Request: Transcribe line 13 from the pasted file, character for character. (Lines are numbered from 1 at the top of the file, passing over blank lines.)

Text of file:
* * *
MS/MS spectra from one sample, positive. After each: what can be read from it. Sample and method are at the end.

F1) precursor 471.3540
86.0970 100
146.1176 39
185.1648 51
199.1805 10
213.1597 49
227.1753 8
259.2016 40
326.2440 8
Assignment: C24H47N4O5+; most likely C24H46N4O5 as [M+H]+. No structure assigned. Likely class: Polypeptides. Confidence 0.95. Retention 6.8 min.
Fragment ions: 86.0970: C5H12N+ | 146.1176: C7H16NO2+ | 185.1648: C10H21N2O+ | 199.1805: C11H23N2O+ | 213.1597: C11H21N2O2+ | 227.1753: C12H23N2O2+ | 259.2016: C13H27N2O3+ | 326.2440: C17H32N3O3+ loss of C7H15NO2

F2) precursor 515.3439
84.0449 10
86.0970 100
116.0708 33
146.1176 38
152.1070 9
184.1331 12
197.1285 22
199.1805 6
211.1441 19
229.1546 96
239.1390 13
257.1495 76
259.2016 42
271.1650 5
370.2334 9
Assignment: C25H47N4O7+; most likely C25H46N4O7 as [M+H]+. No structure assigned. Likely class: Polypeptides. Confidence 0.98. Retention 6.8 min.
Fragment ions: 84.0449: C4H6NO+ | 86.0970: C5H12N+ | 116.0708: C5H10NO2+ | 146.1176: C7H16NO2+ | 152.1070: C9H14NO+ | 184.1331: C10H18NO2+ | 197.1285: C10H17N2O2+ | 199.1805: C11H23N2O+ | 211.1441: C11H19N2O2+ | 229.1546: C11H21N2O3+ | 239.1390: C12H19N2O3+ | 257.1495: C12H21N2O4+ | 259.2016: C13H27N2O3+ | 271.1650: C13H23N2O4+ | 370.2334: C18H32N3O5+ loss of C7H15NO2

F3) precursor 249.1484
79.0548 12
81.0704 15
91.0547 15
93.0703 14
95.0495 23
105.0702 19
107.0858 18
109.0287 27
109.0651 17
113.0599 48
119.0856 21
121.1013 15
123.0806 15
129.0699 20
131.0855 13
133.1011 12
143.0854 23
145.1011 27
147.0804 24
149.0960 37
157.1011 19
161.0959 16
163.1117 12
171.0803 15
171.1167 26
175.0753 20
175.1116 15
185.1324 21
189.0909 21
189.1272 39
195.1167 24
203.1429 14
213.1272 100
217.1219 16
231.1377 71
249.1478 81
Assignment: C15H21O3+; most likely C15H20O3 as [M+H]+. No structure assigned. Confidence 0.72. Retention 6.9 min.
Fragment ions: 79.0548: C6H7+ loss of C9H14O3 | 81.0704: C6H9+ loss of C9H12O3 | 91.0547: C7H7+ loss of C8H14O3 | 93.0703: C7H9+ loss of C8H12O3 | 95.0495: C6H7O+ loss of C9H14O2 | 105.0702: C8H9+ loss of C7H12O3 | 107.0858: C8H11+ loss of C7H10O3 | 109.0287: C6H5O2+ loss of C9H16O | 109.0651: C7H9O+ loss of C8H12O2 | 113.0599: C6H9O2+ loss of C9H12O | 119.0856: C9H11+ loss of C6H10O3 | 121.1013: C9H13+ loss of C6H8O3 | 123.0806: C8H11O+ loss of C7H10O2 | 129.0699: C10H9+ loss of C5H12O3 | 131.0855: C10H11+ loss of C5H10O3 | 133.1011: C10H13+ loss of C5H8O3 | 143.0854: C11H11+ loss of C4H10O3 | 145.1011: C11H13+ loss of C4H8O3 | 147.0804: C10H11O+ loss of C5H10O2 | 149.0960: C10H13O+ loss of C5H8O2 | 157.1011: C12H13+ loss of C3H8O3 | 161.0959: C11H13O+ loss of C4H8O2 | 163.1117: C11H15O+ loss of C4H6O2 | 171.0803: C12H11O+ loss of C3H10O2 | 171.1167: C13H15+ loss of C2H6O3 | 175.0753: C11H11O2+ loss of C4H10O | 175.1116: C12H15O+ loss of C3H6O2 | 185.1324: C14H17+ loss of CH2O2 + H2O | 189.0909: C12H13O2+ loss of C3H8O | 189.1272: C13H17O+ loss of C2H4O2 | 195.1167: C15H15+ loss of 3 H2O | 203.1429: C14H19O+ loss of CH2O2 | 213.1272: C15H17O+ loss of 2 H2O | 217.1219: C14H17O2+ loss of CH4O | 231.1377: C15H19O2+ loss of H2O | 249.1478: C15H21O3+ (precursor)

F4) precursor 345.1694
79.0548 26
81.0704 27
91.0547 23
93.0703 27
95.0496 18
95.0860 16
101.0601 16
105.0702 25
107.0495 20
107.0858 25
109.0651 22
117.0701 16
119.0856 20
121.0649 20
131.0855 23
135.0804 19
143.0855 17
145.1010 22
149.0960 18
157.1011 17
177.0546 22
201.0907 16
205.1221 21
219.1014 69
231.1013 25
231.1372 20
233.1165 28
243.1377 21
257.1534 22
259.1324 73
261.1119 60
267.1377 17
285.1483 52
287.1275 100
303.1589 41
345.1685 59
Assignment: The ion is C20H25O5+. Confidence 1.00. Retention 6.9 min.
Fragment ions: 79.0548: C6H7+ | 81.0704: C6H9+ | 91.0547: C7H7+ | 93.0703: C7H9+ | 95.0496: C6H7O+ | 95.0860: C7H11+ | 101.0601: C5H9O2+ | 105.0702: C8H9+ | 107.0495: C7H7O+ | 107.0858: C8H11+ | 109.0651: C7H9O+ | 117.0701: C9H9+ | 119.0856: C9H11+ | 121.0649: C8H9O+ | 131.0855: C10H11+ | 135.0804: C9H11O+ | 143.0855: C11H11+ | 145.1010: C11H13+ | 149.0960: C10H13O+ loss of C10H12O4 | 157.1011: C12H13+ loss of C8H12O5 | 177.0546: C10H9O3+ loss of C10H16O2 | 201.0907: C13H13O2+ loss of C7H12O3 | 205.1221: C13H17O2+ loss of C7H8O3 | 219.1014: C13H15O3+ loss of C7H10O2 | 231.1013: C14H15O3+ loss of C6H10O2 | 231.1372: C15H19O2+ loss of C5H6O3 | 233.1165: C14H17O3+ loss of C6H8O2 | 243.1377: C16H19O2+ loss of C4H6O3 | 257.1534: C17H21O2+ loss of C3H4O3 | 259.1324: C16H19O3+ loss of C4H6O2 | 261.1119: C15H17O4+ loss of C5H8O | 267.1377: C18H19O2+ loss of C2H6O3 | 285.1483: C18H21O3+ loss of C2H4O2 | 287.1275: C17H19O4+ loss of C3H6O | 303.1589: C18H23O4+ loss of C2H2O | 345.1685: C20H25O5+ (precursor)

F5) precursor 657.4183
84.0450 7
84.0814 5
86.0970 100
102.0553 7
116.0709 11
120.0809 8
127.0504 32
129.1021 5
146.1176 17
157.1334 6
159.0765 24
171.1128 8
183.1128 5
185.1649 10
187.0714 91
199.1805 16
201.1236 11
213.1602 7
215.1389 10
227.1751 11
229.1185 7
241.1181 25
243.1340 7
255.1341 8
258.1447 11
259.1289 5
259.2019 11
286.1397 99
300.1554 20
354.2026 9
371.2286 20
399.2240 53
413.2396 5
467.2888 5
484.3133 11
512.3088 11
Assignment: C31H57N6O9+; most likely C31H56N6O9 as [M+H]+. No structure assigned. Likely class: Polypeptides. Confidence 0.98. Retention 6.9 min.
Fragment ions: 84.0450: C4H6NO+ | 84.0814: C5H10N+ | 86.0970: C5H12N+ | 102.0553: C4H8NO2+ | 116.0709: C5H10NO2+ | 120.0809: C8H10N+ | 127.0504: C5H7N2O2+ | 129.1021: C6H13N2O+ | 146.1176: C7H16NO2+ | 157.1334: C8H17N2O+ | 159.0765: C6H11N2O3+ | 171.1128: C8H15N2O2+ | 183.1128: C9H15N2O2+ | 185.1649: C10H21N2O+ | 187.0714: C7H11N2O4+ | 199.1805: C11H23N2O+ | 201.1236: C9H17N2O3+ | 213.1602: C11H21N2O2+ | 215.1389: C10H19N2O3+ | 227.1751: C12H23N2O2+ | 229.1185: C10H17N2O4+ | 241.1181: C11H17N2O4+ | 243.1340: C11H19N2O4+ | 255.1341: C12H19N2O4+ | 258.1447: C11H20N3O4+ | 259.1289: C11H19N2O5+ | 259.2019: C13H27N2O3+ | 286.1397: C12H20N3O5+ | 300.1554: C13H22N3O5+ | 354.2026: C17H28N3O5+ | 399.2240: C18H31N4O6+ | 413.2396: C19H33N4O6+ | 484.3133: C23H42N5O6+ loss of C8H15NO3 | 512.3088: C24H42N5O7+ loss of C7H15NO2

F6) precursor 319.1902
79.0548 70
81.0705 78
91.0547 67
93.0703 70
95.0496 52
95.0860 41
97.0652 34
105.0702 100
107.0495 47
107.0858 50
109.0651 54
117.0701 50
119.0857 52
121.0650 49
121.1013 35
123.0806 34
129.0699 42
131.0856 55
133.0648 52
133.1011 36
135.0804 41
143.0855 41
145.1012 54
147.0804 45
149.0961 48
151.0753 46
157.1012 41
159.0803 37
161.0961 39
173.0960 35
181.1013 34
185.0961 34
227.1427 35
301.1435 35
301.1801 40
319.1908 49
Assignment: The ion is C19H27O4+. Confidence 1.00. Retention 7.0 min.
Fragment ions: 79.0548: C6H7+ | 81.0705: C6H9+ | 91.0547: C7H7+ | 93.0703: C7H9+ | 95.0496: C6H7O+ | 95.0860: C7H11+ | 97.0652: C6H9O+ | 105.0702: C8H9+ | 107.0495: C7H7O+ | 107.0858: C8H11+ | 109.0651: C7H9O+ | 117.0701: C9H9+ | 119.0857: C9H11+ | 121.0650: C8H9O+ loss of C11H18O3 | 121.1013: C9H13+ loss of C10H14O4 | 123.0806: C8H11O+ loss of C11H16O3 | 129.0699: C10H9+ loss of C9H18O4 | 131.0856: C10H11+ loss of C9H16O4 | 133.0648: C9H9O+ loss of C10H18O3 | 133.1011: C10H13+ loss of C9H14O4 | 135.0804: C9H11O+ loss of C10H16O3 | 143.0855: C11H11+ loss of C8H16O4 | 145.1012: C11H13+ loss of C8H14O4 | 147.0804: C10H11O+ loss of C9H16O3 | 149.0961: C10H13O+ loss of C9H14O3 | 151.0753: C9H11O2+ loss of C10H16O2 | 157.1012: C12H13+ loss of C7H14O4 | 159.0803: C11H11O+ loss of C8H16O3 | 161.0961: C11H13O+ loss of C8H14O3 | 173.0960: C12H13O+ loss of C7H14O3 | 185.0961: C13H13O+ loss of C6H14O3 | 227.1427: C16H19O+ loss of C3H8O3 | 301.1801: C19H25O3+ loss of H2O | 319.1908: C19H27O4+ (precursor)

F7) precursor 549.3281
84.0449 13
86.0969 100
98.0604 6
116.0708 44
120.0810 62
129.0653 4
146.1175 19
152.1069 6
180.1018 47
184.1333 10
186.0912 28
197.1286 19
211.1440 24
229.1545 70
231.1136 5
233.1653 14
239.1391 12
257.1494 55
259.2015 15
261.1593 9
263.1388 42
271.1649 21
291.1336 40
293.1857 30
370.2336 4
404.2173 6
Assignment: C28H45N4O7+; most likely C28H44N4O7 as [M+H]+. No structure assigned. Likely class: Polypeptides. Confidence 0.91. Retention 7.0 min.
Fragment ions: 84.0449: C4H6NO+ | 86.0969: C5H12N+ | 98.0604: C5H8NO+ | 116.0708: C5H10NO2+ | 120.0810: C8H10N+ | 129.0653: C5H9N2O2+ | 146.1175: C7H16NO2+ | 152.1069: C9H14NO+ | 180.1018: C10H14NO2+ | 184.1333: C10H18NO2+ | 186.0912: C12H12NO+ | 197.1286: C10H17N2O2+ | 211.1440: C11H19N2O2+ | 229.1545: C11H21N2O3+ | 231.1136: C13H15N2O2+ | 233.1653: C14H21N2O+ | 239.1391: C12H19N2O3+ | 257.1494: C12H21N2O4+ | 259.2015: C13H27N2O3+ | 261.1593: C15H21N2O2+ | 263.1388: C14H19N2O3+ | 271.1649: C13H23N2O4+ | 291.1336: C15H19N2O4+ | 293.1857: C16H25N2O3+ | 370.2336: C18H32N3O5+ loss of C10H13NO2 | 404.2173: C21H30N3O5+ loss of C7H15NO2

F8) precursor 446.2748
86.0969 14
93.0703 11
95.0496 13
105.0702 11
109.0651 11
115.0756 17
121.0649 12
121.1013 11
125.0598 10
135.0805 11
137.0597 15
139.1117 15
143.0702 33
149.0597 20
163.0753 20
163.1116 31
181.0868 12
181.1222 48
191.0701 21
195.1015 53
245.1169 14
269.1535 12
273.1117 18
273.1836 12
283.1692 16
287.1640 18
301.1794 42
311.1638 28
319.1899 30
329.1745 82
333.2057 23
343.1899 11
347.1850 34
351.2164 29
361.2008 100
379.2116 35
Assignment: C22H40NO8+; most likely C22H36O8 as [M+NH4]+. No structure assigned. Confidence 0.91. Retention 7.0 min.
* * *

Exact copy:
F2) precursor 515.3439